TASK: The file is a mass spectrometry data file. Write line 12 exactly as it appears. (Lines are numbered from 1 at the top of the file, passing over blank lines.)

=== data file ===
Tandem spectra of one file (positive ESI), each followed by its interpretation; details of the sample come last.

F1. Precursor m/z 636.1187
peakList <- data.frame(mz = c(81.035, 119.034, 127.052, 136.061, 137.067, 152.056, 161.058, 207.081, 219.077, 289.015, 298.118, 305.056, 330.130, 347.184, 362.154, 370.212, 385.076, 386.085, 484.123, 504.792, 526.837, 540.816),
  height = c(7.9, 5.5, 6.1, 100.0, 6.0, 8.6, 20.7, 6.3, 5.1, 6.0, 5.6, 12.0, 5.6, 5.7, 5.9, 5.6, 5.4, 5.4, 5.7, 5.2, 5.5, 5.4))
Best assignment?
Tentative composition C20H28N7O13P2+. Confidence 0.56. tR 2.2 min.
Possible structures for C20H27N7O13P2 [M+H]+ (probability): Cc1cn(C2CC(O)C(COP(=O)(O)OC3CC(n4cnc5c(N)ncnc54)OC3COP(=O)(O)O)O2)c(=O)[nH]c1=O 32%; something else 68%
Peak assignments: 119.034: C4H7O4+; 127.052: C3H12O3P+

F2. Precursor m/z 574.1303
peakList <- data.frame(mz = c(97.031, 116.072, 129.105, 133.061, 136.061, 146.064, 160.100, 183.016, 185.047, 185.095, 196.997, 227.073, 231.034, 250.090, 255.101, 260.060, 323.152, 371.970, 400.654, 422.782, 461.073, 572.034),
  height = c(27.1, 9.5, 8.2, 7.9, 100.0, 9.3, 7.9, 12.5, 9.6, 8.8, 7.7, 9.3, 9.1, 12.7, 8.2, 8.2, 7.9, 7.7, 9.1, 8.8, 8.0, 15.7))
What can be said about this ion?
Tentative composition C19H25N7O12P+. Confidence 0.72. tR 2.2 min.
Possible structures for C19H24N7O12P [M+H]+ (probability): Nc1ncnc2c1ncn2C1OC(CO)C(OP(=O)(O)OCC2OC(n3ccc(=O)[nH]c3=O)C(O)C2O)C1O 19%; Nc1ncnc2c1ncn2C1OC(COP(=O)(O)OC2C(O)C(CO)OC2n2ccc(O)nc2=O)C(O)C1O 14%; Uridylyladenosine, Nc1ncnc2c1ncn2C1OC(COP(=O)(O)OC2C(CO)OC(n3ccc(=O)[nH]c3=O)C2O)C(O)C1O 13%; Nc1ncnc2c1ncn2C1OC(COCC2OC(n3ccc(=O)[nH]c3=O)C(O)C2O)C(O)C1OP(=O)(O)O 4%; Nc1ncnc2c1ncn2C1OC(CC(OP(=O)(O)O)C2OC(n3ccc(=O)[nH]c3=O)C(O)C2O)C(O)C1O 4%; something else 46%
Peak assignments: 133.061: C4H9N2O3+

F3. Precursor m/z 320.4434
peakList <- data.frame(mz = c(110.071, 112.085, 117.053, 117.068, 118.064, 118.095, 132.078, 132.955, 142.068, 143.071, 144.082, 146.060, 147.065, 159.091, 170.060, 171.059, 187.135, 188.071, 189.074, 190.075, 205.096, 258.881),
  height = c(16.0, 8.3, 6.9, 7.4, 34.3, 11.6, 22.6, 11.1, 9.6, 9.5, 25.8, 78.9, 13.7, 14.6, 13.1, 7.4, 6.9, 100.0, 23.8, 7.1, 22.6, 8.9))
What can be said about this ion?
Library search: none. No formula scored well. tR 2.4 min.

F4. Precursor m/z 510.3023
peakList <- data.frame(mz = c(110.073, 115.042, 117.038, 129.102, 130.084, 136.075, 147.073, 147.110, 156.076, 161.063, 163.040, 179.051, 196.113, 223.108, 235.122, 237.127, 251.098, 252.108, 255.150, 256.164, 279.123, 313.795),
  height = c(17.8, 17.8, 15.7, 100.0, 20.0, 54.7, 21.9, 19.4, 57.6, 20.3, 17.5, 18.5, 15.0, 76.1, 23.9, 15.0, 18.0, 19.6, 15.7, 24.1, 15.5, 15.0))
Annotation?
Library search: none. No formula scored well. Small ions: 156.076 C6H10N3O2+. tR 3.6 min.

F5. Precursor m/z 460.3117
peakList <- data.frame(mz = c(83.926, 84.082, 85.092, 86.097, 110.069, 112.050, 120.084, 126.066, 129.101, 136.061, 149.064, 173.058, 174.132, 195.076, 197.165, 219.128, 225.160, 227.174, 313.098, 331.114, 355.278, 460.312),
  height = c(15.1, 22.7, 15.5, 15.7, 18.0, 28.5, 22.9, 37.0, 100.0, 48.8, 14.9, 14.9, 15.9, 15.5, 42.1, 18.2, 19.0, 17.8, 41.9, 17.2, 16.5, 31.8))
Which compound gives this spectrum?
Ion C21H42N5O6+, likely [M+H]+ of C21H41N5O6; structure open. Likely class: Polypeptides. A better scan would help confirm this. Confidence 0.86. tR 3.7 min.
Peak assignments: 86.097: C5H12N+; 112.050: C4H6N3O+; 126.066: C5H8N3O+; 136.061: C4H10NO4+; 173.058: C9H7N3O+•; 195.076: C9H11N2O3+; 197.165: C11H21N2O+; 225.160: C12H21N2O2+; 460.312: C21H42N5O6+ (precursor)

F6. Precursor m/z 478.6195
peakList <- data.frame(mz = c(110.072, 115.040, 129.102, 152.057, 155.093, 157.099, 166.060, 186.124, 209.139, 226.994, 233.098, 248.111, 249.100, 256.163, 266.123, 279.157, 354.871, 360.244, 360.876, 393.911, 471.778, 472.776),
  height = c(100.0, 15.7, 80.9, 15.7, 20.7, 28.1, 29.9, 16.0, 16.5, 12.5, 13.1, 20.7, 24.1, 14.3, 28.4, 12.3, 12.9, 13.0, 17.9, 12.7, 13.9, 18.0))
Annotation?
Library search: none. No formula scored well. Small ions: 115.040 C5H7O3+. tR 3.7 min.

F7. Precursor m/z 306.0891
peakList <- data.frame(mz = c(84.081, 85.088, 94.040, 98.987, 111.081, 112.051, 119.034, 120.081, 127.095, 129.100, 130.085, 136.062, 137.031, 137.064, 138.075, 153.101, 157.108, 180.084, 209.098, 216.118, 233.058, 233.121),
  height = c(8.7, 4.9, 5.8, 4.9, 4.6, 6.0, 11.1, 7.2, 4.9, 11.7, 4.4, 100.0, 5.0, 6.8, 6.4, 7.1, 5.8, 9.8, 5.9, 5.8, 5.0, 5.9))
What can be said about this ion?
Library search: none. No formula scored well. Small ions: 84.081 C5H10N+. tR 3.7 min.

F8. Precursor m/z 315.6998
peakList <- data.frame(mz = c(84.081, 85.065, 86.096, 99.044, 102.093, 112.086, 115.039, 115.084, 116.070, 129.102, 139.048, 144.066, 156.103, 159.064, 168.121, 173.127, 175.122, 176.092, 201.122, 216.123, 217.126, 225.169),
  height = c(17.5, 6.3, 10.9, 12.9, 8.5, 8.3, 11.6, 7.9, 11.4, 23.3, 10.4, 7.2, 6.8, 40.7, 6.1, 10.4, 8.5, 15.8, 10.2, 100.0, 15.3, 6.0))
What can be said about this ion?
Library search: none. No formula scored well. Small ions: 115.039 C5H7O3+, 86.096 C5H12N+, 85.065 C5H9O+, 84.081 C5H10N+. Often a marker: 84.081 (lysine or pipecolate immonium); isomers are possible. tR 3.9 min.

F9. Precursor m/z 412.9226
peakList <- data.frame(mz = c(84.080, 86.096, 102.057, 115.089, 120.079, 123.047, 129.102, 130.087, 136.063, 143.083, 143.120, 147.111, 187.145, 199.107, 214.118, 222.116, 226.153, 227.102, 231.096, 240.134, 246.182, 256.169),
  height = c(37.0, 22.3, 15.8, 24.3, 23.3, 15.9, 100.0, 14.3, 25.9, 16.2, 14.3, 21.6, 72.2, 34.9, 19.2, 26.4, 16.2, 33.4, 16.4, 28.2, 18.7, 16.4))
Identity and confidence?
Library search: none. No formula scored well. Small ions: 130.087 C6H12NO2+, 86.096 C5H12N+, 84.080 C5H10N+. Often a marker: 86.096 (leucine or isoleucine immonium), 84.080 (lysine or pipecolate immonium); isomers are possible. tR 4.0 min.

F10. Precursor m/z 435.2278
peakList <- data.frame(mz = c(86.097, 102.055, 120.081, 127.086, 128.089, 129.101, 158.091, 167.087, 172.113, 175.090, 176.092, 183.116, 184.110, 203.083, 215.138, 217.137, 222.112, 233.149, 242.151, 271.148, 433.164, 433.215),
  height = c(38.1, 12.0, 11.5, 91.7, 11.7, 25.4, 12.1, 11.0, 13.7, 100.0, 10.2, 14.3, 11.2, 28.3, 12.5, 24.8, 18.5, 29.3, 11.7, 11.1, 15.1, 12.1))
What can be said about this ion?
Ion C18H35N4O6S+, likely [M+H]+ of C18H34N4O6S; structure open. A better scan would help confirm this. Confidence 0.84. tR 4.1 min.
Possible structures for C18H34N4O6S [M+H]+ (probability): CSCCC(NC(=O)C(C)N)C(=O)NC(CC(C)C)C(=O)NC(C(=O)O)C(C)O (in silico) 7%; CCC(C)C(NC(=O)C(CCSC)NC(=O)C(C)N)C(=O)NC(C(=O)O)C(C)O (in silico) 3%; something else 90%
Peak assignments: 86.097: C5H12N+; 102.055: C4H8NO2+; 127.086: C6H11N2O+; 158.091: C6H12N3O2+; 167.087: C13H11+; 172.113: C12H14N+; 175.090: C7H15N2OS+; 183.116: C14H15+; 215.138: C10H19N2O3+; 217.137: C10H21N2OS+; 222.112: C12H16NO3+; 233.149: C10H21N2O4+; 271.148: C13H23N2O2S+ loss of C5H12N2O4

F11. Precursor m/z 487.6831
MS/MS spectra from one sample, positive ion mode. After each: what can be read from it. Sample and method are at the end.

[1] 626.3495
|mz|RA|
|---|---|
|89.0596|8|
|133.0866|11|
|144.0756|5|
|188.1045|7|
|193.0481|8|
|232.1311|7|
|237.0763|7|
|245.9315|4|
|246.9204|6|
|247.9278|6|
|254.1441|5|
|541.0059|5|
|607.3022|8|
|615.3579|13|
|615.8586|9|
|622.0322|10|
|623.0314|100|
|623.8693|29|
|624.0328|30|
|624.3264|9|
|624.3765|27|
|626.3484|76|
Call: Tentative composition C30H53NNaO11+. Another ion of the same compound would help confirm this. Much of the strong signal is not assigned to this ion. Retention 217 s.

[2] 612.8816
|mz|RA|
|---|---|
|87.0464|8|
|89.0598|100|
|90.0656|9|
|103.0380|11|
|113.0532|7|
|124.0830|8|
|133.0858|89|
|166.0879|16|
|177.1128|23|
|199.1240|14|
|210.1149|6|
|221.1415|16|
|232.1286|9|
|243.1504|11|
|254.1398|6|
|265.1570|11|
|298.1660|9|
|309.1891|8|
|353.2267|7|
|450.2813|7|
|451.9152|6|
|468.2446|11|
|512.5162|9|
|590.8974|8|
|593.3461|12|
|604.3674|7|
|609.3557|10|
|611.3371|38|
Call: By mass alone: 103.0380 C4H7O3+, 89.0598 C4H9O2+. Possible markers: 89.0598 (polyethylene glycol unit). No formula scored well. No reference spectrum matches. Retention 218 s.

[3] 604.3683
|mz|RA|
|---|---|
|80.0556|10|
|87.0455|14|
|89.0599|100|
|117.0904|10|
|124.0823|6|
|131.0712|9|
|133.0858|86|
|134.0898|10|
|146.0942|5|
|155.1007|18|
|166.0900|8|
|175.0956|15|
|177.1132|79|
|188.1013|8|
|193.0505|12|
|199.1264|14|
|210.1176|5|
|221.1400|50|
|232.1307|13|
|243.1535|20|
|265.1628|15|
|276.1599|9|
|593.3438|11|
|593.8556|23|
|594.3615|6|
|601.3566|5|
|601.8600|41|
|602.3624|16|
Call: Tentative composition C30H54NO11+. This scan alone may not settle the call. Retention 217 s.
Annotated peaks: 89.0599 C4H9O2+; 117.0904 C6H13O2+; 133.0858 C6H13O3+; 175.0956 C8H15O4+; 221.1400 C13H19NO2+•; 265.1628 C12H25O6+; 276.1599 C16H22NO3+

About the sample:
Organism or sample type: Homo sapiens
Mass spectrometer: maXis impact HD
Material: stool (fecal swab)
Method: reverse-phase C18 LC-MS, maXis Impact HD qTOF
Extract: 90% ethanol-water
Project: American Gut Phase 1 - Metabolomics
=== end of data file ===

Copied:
What can be said about this ion?